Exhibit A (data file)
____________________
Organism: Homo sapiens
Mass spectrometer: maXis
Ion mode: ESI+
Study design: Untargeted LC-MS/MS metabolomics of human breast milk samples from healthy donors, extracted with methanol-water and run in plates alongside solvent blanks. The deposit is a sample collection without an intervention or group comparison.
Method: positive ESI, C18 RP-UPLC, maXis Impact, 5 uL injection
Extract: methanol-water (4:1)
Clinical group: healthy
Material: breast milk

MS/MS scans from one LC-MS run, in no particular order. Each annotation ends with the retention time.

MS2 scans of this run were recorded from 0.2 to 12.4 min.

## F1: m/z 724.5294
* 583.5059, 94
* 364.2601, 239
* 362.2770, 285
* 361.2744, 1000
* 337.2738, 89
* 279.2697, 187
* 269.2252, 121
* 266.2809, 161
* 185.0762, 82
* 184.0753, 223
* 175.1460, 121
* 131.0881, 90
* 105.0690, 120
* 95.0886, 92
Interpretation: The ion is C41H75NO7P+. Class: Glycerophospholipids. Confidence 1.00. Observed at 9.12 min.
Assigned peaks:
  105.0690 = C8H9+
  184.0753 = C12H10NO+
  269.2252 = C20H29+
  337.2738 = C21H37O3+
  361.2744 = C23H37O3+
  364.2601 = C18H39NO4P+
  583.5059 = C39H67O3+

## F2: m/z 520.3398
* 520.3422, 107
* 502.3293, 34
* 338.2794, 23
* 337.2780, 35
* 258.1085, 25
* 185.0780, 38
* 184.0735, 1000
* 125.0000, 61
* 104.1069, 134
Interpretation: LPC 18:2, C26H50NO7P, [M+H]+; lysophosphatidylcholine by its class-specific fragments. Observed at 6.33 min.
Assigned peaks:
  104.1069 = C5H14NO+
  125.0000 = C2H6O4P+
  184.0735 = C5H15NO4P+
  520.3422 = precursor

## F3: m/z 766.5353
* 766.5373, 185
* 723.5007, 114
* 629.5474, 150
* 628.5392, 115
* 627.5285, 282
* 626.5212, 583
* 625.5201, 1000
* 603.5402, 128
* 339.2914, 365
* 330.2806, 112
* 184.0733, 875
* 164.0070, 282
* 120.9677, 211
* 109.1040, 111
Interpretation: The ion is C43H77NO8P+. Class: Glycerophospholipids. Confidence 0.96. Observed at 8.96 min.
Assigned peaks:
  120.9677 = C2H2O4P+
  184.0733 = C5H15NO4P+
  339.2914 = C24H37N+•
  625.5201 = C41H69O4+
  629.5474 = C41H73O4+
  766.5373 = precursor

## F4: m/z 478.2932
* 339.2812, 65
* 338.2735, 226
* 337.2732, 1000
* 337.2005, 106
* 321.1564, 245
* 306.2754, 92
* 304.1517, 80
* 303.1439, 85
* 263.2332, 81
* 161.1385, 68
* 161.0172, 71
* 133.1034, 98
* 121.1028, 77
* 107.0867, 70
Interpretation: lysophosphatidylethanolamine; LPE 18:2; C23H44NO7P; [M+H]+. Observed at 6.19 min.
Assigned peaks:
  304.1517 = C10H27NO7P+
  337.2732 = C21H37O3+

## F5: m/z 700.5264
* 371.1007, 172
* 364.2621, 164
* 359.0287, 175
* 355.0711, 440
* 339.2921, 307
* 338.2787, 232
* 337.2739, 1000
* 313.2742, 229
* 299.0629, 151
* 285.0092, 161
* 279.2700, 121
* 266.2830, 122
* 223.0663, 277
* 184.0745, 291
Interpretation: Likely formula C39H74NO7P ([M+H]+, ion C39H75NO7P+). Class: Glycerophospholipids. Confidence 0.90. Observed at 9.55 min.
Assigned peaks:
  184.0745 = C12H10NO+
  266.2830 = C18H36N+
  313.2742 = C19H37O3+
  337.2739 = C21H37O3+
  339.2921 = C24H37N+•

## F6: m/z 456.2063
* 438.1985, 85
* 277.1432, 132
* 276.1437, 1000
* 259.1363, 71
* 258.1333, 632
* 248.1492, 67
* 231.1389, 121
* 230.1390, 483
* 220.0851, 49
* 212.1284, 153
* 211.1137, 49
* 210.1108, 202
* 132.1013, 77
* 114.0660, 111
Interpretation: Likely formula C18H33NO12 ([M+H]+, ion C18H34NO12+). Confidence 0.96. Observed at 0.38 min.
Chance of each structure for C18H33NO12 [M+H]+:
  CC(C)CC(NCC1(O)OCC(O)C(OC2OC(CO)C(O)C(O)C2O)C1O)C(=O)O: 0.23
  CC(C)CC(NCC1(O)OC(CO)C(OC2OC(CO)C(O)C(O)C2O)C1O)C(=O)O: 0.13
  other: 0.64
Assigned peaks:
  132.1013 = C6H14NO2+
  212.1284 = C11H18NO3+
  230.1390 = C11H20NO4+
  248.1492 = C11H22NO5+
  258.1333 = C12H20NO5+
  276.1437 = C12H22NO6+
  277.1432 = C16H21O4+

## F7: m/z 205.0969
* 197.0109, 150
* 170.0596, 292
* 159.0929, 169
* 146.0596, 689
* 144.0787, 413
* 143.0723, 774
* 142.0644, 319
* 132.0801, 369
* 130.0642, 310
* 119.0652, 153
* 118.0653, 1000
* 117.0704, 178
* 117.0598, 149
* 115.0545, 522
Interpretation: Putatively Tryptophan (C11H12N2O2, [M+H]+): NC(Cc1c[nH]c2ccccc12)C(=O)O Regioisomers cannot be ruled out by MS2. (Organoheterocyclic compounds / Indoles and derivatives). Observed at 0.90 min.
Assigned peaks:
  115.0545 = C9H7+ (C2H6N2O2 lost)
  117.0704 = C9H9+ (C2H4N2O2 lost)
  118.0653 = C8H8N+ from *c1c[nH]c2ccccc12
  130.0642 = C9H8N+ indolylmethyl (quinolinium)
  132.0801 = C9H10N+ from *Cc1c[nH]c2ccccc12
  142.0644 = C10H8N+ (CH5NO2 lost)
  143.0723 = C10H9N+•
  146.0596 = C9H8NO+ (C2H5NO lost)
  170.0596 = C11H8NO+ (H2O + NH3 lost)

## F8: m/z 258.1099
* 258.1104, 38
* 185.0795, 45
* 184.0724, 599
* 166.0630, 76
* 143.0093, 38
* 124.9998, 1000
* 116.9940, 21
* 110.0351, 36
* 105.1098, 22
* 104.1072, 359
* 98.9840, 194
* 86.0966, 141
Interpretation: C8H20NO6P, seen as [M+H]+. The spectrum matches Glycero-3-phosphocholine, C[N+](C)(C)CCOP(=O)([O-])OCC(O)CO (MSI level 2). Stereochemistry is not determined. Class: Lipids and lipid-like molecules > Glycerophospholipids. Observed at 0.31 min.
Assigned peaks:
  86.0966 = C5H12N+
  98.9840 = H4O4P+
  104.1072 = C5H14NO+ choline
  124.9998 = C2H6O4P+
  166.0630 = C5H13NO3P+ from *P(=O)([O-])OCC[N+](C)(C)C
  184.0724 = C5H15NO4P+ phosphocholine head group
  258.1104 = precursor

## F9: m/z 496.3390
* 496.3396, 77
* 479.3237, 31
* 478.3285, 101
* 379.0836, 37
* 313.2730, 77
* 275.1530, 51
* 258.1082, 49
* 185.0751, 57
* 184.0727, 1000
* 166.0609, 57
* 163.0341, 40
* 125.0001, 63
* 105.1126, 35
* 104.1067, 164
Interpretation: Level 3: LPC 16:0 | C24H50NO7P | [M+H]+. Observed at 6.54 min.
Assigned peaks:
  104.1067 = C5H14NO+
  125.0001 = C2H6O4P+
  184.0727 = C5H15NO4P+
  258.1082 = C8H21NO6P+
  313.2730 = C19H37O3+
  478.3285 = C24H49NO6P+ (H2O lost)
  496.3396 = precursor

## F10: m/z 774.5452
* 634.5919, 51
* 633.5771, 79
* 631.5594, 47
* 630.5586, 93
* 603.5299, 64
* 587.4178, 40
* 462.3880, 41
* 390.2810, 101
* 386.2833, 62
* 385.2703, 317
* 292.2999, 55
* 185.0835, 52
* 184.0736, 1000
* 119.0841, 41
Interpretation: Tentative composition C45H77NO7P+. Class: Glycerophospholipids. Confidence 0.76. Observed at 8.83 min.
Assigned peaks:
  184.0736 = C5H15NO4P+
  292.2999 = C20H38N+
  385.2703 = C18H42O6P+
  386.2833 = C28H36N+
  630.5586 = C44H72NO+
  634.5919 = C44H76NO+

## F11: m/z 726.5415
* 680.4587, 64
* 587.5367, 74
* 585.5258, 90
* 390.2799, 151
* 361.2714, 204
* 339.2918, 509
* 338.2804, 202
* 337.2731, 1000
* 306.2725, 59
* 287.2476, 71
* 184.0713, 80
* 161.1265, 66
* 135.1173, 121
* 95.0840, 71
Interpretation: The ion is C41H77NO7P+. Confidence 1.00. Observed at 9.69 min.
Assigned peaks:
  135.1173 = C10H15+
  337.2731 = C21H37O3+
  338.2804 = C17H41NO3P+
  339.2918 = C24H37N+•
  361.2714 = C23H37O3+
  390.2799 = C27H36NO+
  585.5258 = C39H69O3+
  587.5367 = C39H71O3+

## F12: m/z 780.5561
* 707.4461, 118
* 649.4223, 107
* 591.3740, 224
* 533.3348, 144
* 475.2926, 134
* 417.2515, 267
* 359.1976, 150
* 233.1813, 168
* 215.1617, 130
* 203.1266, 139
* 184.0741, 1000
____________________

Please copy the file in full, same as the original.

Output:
Organism: Homo sapiens
Mass spectrometer: maXis
Ion mode: ESI+
Study design: Untargeted LC-MS/MS metabolomics of human breast milk samples from healthy donors, extracted with methanol-water and run in plates alongside solvent blanks. The deposit is a sample collection without an intervention or group comparison.
Method: positive ESI, C18 RP-UPLC, maXis Impact, 5 uL injection
Extract: methanol-water (4:1)
Clinical group: healthy
Material: breast milk

MS/MS scans from one LC-MS run, in no particular order. Each annotation ends with the retention time.

MS2 scans of this run were recorded from 0.2 to 12.4 min.

## F1: m/z 724.5294
* 583.5059, 94
* 364.2601, 239
* 362.2770, 285
* 361.2744, 1000
* 337.2738, 89
* 279.2697, 187
* 269.2252, 121
* 266.2809, 161
* 185.0762, 82
* 184.0753, 223
* 175.1460, 121
* 131.0881, 90
* 105.0690, 120
* 95.0886, 92
Interpretation: The ion is C41H75NO7P+. Class: Glycerophospholipids. Confidence 1.00. Observed at 9.12 min.
Assigned peaks:
  105.0690 = C8H9+
  184.0753 = C12H10NO+
  269.2252 = C20H29+
  337.2738 = C21H37O3+
  361.2744 = C23H37O3+
  364.2601 = C18H39NO4P+
  583.5059 = C39H67O3+

## F2: m/z 520.3398
* 520.3422, 107
* 502.3293, 34
* 338.2794, 23
* 337.2780, 35
* 258.1085, 25
* 185.0780, 38
* 184.0735, 1000
* 125.0000, 61
* 104.1069, 134
Interpretation: LPC 18:2, C26H50NO7P, [M+H]+; lysophosphatidylcholine by its class-specific fragments. Observed at 6.33 min.
Assigned peaks:
  104.1069 = C5H14NO+
  125.0000 = C2H6O4P+
  184.0735 = C5H15NO4P+
  520.3422 = precursor

## F3: m/z 766.5353
* 766.5373, 185
* 723.5007, 114
* 629.5474, 150
* 628.5392, 115
* 627.5285, 282
* 626.5212, 583
* 625.5201, 1000
* 603.5402, 128
* 339.2914, 365
* 330.2806, 112
* 184.0733, 875
* 164.0070, 282
* 120.9677, 211
* 109.1040, 111
Interpretation: The ion is C43H77NO8P+. Class: Glycerophospholipids. Confidence 0.96. Observed at 8.96 min.
Assigned peaks:
  120.9677 = C2H2O4P+
  184.0733 = C5H15NO4P+
  339.2914 = C24H37N+•
  625.5201 = C41H69O4+
  629.5474 = C41H73O4+
  766.5373 = precursor

## F4: m/z 478.2932
* 339.2812, 65
* 338.2735, 226
* 337.2732, 1000
* 337.2005, 106
* 321.1564, 245
* 306.2754, 92
* 304.1517, 80
* 303.1439, 85
* 263.2332, 81
* 161.1385, 68
* 161.0172, 71
* 133.1034, 98
* 121.1028, 77
* 107.0867, 70
Interpretation: lysophosphatidylethanolamine; LPE 18:2; C23H44NO7P; [M+H]+. Observed at 6.19 min.
Assigned peaks:
  304.1517 = C10H27NO7P+
  337.2732 = C21H37O3+

## F5: m/z 700.5264
* 371.1007, 172
* 364.2621, 164
* 359.0287, 175
* 355.0711, 440
* 339.2921, 307
* 338.2787, 232
* 337.2739, 1000
* 313.2742, 229
* 299.0629, 151
* 285.0092, 161
* 279.2700, 121
* 266.2830, 122
* 223.0663, 277
* 184.0745, 291
Interpretation: Likely formula C39H74NO7P ([M+H]+, ion C39H75NO7P+). Class: Glycerophospholipids. Confidence 0.90. Observed at 9.55 min.
Assigned peaks:
  184.0745 = C12H10NO+
  266.2830 = C18H36N+
  313.2742 = C19H37O3+
  337.2739 = C21H37O3+
  339.2921 = C24H37N+•

## F6: m/z 456.2063
* 438.1985, 85
* 277.1432, 132
* 276.1437, 1000
* 259.1363, 71
* 258.1333, 632
* 248.1492, 67
* 231.1389, 121
* 230.1390, 483
* 220.0851, 49
* 212.1284, 153
* 211.1137, 49
* 210.1108, 202
* 132.1013, 77
* 114.0660, 111
Interpretation: Likely formula C18H33NO12 ([M+H]+, ion C18H34NO12+). Confidence 0.96. Observed at 0.38 min.
Chance of each structure for C18H33NO12 [M+H]+:
  CC(C)CC(NCC1(O)OCC(O)C(OC2OC(CO)C(O)C(O)C2O)C1O)C(=O)O: 0.23
  CC(C)CC(NCC1(O)OC(CO)C(OC2OC(CO)C(O)C(O)C2O)C1O)C(=O)O: 0.13
  other: 0.64
Assigned peaks:
  132.1013 = C6H14NO2+
  212.1284 = C11H18NO3+
  230.1390 = C11H20NO4+
  248.1492 = C11H22NO5+
  258.1333 = C12H20NO5+
  276.1437 = C12H22NO6+
  277.1432 = C16H21O4+

## F7: m/z 205.0969
* 197.0109, 150
* 170.0596, 292
* 159.0929, 169
* 146.0596, 689
* 144.0787, 413
* 143.0723, 774
* 142.0644, 319
* 132.0801, 369
* 130.0642, 310
* 119.0652, 153
* 118.0653, 1000
* 117.0704, 178
* 117.0598, 149
* 115.0545, 522
Interpretation: Putatively Tryptophan (C11H12N2O2, [M+H]+): NC(Cc1c[nH]c2ccccc12)C(=O)O Regioisomers cannot be ruled out by MS2. (Organoheterocyclic compounds / Indoles and derivatives). Observed at 0.90 min.
Assigned peaks:
  115.0545 = C9H7+ (C2H6N2O2 lost)
  117.0704 = C9H9+ (C2H4N2O2 lost)
  118.0653 = C8H8N+ from *c1c[nH]c2ccccc12
  130.0642 = C9H8N+ indolylmethyl (quinolinium)
  132.0801 = C9H10N+ from *Cc1c[nH]c2ccccc12
  142.0644 = C10H8N+ (CH5NO2 lost)
  143.0723 = C10H9N+•
  146.0596 = C9H8NO+ (C2H5NO lost)
  170.0596 = C11H8NO+ (H2O + NH3 lost)

## F8: m/z 258.1099
* 258.1104, 38
* 185.0795, 45
* 184.0724, 599
* 166.0630, 76
* 143.0093, 38
* 124.9998, 1000
* 116.9940, 21
* 110.0351, 36
* 105.1098, 22
* 104.1072, 359
* 98.9840, 194
* 86.0966, 141
Interpretation: C8H20NO6P, seen as [M+H]+. The spectrum matches Glycero-3-phosphocholine, C[N+](C)(C)CCOP(=O)([O-])OCC(O)CO (MSI level 2). Stereochemistry is not determined. Class: Lipids and lipid-like molecules > Glycerophospholipids. Observed at 0.31 min.
Assigned peaks:
  86.0966 = C5H12N+
  98.9840 = H4O4P+
  104.1072 = C5H14NO+ choline
  124.9998 = C2H6O4P+
  166.0630 = C5H13NO3P+ from *P(=O)([O-])OCC[N+](C)(C)C
  184.0724 = C5H15NO4P+ phosphocholine head group
  258.1104 = precursor

## F9: m/z 496.3390
* 496.3396, 77
* 479.3237, 31
* 478.3285, 101
* 379.0836, 37
* 313.2730, 77
* 275.1530, 51
* 258.1082, 49
* 185.0751, 57
* 184.0727, 1000
* 166.0609, 57
* 163.0341, 40
* 125.0001, 63
* 105.1126, 35
* 104.1067, 164
Interpretation: Level 3: LPC 16:0 | C24H50NO7P | [M+H]+. Observed at 6.54 min.
Assigned peaks:
  104.1067 = C5H14NO+
  125.0001 = C2H6O4P+
  184.0727 = C5H15NO4P+
  258.1082 = C8H21NO6P+
  313.2730 = C19H37O3+
  478.3285 = C24H49NO6P+ (H2O lost)
  496.3396 = precursor

## F10: m/z 774.5452
* 634.5919, 51
* 633.5771, 79
* 631.5594, 47
* 630.5586, 93
* 603.5299, 64
* 587.4178, 40
* 462.3880, 41
* 390.2810, 101
* 386.2833, 62
* 385.2703, 317
* 292.2999, 55
* 185.0835, 52
* 184.0736, 1000
* 119.0841, 41
Interpretation: Tentative composition C45H77NO7P+. Class: Glycerophospholipids. Confidence 0.76. Observed at 8.83 min.
Assigned peaks:
  184.0736 = C5H15NO4P+
  292.2999 = C20H38N+
  385.2703 = C18H42O6P+
  386.2833 = C28H36N+
  630.5586 = C44H72NO+
  634.5919 = C44H76NO+

## F11: m/z 726.5415
* 680.4587, 64
* 587.5367, 74
* 585.5258, 90
* 390.2799, 151
* 361.2714, 204
* 339.2918, 509
* 338.2804, 202
* 337.2731, 1000
* 306.2725, 59
* 287.2476, 71
* 184.0713, 80
* 161.1265, 66
* 135.1173, 121
* 95.0840, 71
Interpretation: The ion is C41H77NO7P+. Confidence 1.00. Observed at 9.69 min.
Assigned peaks:
  135.1173 = C10H15+
  337.2731 = C21H37O3+
  338.2804 = C17H41NO3P+
  339.2918 = C24H37N+•
  361.2714 = C23H37O3+
  390.2799 = C27H36NO+
  585.5258 = C39H69O3+
  587.5367 = C39H71O3+

## F12: m/z 780.5561
* 707.4461, 118
* 649.4223, 107
* 591.3740, 224
* 533.3348, 144
* 475.2926, 134
* 417.2515, 267
* 359.1976, 150
* 233.1813, 168
* 215.1617, 130
* 203.1266, 139
* 184.0741, 1000